Rafael Nadal is still dominating his favourite tennis tournament at the ripe old age of 36, seventeen years after winning his first French Open title in 2005.
With a 6-3, 6-3, 6-0 triumph over 23-year-old Casper Ruud of Norway, the Spaniard won his 14th Roland Garros title and a record-extending 22nd major trophy, tying the mark for fewest games conceded in a major final. He made history by becoming the oldest man to win the French Open.
Larry David, Hugh Grant, and Stefan Edberg were also in attendance, as were King Felipe VI of Spain and His Royal Highness Crown Prince Haakon of Norway, who sat next to each other while watching the match.
Nadal, who won the Australian Open in January, now has a two-slam lead over Novak Djokovic and Roger Federer, who are both 20 years old.
“I didn’t think he would last until 36,” John McEnroe said on NBC, pointing out that both Federer and Serena Williams won their final majors at the age of 36.
Despite a chronic foot problem that prompted him to limp off the court after losing to Denis Shapovalov in Rome and has prompted talk of retirement, Nadal has looked like his old self in the last two weeks. At the French Open, he improved to 112-3, including 28-1 in the semi-finals and finals. Nadal currently has a perfect 14-0 record in French Open finals and a 22-8 record in Grand Slam finals.
To put it in context, Pete Sampras won 14 major championships throughout his Hall of Fame career and is widely regarded as one of the best tennis players of all time. Nonetheless, Nadal, Federer, and Djokovic have won 61 of the last 73 majors, surpassing him by a significant shot.
Looking towards his box, Nadal said, “Team, family, everybody who is there, it’s just completely amazing the things that are happening this year, so I just can thank you very, very much for all the things that you are doing with me and you did over the years, no? Without you, nothing of this will be possible, without any doubt no? Especially in the very tough moment that we went through in terms of injuries.
“If I don’t have a great support from team, family, everybody that have been next to me, nothing of this will be possible because I will be retired much before so many, many thanks for everything.”
He added: “I don’t know what can happen in the future but I’m going to keep fighting to try to keep going, so many thanks. Thank you very much, everyone.”
Nadal has a chance to win the calendar Grand Slam, but his Wimbledon status is still up in the air. Because he suffers from Mueller-Weiss syndrome, a rare degenerative condition that affects the bones in the feet, Nadal had repeated anaesthetic injections throughout the French Open.
He also stated that he “doesn’t want to keep playing” if he needs injections.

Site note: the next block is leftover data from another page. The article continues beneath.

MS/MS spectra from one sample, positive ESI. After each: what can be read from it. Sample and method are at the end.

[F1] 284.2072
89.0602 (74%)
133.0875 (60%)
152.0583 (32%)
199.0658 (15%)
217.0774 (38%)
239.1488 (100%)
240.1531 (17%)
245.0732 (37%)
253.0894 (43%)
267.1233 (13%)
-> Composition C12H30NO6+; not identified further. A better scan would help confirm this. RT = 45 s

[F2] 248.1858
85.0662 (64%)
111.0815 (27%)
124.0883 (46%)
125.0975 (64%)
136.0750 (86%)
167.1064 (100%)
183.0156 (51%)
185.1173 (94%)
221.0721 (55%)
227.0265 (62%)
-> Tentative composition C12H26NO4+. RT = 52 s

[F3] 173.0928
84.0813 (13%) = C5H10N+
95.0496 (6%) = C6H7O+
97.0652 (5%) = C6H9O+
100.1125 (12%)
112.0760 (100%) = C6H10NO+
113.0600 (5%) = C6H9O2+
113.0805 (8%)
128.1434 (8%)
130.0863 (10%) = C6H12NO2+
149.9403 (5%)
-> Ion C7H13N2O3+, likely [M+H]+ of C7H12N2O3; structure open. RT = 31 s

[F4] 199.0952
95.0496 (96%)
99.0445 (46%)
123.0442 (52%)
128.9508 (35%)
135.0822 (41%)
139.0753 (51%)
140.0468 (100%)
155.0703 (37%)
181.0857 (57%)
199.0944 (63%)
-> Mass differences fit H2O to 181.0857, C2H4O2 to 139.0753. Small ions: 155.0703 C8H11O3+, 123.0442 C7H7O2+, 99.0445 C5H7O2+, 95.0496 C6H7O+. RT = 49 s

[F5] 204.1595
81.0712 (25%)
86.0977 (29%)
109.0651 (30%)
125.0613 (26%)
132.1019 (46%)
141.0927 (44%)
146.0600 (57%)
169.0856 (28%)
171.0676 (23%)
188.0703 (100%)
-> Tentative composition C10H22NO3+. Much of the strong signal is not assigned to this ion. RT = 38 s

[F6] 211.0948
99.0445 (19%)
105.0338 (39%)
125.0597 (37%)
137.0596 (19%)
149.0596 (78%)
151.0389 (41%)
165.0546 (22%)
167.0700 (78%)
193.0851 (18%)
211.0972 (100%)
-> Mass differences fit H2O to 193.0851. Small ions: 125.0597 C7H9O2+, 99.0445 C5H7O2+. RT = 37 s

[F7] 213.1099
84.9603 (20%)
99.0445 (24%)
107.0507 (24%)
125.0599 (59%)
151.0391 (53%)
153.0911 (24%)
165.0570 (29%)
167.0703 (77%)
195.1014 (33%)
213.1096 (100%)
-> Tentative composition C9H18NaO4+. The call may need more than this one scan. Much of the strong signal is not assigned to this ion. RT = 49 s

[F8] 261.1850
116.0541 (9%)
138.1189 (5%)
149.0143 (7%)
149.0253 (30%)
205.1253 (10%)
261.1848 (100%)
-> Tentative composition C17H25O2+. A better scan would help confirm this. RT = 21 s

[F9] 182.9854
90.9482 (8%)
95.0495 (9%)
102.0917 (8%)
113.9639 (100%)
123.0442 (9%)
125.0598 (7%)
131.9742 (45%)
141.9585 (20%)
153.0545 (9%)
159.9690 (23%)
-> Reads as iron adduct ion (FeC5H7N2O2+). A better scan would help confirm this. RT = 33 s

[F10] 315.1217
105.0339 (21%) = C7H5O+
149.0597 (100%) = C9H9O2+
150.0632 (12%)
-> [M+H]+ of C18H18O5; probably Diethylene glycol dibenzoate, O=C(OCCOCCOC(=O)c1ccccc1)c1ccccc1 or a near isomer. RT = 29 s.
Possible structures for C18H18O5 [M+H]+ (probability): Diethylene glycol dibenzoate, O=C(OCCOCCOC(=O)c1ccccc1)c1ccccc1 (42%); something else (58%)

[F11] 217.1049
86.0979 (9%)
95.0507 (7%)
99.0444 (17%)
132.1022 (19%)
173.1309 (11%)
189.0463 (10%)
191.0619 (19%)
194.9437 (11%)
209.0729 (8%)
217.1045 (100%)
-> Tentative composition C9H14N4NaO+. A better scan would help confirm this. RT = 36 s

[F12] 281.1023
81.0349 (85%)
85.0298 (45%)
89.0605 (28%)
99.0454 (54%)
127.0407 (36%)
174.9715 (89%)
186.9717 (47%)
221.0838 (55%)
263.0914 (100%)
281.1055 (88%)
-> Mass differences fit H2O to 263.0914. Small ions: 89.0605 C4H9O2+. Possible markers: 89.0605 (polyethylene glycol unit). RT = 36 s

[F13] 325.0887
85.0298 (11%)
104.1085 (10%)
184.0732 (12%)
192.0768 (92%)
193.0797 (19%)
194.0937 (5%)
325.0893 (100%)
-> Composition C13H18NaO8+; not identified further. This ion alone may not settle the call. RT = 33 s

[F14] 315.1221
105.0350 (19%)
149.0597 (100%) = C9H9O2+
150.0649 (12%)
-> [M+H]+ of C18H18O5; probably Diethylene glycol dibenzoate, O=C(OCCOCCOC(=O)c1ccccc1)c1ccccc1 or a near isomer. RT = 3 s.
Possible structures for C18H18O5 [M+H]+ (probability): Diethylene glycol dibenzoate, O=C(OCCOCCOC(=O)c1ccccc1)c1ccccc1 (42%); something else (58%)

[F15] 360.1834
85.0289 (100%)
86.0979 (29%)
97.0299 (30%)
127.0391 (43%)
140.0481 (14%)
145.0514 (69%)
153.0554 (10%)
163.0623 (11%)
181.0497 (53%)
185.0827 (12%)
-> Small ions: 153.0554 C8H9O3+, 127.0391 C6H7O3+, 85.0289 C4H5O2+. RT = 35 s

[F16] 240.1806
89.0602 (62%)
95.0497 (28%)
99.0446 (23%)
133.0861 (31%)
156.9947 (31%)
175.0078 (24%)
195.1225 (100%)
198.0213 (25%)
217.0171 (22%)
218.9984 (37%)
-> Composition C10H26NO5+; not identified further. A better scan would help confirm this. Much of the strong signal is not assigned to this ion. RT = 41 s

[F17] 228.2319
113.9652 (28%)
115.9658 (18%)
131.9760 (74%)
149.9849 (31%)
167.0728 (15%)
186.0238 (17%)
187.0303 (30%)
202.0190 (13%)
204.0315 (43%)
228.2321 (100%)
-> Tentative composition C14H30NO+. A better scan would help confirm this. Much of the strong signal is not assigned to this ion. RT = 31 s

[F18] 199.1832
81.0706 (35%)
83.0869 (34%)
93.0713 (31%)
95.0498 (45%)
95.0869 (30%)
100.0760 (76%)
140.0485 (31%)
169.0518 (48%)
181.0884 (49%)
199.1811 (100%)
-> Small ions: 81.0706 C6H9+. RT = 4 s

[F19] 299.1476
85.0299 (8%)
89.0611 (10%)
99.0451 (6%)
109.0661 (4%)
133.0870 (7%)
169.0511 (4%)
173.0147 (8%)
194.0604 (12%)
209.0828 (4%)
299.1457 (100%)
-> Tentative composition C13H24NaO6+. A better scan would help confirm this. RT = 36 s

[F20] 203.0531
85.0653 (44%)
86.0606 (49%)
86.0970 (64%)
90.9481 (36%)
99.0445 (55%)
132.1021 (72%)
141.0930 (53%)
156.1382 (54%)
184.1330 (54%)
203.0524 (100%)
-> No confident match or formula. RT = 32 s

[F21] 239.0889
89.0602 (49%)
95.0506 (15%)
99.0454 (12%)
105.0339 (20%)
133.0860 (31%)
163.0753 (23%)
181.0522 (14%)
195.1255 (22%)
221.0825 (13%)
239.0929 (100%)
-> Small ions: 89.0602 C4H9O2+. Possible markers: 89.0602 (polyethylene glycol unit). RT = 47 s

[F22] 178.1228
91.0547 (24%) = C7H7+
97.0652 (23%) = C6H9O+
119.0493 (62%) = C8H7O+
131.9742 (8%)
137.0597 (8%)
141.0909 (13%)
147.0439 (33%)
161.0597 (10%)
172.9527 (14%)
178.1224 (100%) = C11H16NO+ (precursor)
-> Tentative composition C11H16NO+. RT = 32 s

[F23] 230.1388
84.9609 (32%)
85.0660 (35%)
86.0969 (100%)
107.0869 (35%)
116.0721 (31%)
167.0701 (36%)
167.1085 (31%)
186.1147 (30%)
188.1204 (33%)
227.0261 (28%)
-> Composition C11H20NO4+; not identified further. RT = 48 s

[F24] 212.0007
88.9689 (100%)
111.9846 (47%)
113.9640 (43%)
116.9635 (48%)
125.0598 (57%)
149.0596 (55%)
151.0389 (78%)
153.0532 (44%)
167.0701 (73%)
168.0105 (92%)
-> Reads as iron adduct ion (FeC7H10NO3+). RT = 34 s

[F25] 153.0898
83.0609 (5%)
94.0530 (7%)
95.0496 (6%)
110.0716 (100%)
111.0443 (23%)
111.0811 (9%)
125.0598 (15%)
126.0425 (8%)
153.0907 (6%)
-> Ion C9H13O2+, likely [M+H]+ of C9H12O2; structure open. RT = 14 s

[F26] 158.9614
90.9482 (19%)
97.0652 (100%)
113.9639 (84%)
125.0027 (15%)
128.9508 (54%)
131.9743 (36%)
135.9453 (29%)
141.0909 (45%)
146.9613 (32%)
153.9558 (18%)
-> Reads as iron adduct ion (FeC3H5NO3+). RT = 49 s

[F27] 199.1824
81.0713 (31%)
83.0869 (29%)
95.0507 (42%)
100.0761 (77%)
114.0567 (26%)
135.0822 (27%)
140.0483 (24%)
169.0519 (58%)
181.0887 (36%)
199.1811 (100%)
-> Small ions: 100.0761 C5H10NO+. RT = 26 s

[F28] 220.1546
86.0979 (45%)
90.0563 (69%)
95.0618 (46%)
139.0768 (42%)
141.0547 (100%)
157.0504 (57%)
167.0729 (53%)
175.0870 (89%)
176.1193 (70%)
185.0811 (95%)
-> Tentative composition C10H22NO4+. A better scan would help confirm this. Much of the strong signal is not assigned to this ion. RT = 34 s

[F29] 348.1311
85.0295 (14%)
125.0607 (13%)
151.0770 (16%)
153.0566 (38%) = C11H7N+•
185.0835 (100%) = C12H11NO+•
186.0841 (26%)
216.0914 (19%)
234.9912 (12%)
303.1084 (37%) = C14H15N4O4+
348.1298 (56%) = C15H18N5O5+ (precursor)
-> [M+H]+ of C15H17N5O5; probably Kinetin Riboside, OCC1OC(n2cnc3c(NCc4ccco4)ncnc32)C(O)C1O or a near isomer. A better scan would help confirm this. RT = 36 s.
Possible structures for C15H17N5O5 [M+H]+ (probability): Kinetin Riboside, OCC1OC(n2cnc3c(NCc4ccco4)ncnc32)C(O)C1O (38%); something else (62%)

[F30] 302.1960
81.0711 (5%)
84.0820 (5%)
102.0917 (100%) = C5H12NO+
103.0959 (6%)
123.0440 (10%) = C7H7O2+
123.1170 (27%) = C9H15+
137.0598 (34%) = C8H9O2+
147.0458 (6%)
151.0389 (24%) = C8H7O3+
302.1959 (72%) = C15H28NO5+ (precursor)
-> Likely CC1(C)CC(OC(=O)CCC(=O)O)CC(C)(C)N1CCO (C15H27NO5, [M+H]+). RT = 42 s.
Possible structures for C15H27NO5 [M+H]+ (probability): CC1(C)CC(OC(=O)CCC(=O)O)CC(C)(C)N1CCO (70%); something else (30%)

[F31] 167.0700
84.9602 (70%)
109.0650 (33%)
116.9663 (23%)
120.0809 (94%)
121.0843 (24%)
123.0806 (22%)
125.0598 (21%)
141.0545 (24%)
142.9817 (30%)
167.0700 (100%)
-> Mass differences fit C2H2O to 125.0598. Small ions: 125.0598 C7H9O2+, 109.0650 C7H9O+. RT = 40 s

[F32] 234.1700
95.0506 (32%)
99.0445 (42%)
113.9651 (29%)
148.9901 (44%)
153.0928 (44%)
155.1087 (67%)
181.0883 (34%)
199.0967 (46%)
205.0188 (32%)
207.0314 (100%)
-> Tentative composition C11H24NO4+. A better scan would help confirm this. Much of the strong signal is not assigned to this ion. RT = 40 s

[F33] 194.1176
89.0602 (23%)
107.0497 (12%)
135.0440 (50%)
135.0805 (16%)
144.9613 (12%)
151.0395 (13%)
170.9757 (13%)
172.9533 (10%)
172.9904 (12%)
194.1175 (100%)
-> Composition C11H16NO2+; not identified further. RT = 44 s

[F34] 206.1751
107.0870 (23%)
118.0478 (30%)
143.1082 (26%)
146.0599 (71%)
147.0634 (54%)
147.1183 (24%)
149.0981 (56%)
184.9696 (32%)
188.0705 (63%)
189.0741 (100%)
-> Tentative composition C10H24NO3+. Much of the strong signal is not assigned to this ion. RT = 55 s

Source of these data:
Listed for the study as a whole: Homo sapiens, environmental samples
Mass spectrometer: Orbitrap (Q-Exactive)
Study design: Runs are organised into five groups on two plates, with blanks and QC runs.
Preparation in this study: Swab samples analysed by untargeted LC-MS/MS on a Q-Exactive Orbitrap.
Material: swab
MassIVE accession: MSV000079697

Nadal plans to have radiofrequency ablation – which utilises heat on the nerve to relieve long-term pain – in the next week, but if it doesn’t work, he’ll have to contemplate surgery.
“That is what we are planning to do in the next week,” he said. “It’s going to be a radiofrequency injection on the nerve to try to burn the nerve a little bit and create the impact that I have now.”
Wimbledon will be without a number of notable players, including Alexander Zverev, who tore ligaments in his semifinal against Rafael Nadal while chasing down a forehand by the Spaniard; Russian stars Daniil Medvedev and Andrey Rublev, who are banned following Russia’s invasion of Ukraine; and Roger Federer, who hopes to return at least once more in 2023.
Nadal’s latest victory came just one day after Iga Witek of Poland, a great Nadal fan, won her 35th straight match and second French Open by defeating 18-year-old American Coco Gauff in straight sets. Before the match, Nadal wished Witek luck. Gauff and her doubles partner Jessica Pegula then lost in three sets against Caroline Garcia and Kristina Mladenovic of France in the doubles final early Sunday.
Nadal got to his 14th final by navigating the much tougher top half of the draw. He defeated four seeded players, including No. 9 Felix Auger-Aliassime in five sets, world No. 1 and defending champion Djokovic in four sets, and No. 3 Zverev in an emotional win in which the German tore ligaments in his right ankle trying to run down a Nadal forehand.
Ruud had won 10 matches in a row and 13 of 14 going into the final, and had led the tour with seven clay court titles since the start of 2020.
However, Nadal is Ruud’s idol, and he has a history of getting himself into problems.
Nadal made an early statement by breaking Ruud with a buggy whip forehand winner in his first service game to go up 2-0. Nadal earned a second break of Ruud for 4-1 after a difficult game in which he was broken himself. He closed up the set with a service winner when serving at 5-3.
Ruud raced out to a 3-1 lead in the second set with an early break and appeared to be gaining ground. However, Nadal reeled off five straight games to take the second set on his fourth set point after Ruud double-faulted, putting him down two sets to love.
During the second and third sets, Nadal won 11 consecutive games. With Ruud serving at 0-5 in the third set, Nadal broke again, this time with a backhand up the line and a handshake with Ruud at the net.
“It’s your 14th time here, 22nd all-around in Grand Slams and we all know what a champion you are,” Ruud said. “And today I got to feel how it is to play against you in a final and it’s not easy.
“I’m not the first victim, I know there have been many before.”
He added: “You are a true inspiration for me, for everyone who follows tennis around the world, so we all hope that you will continue for some more time.”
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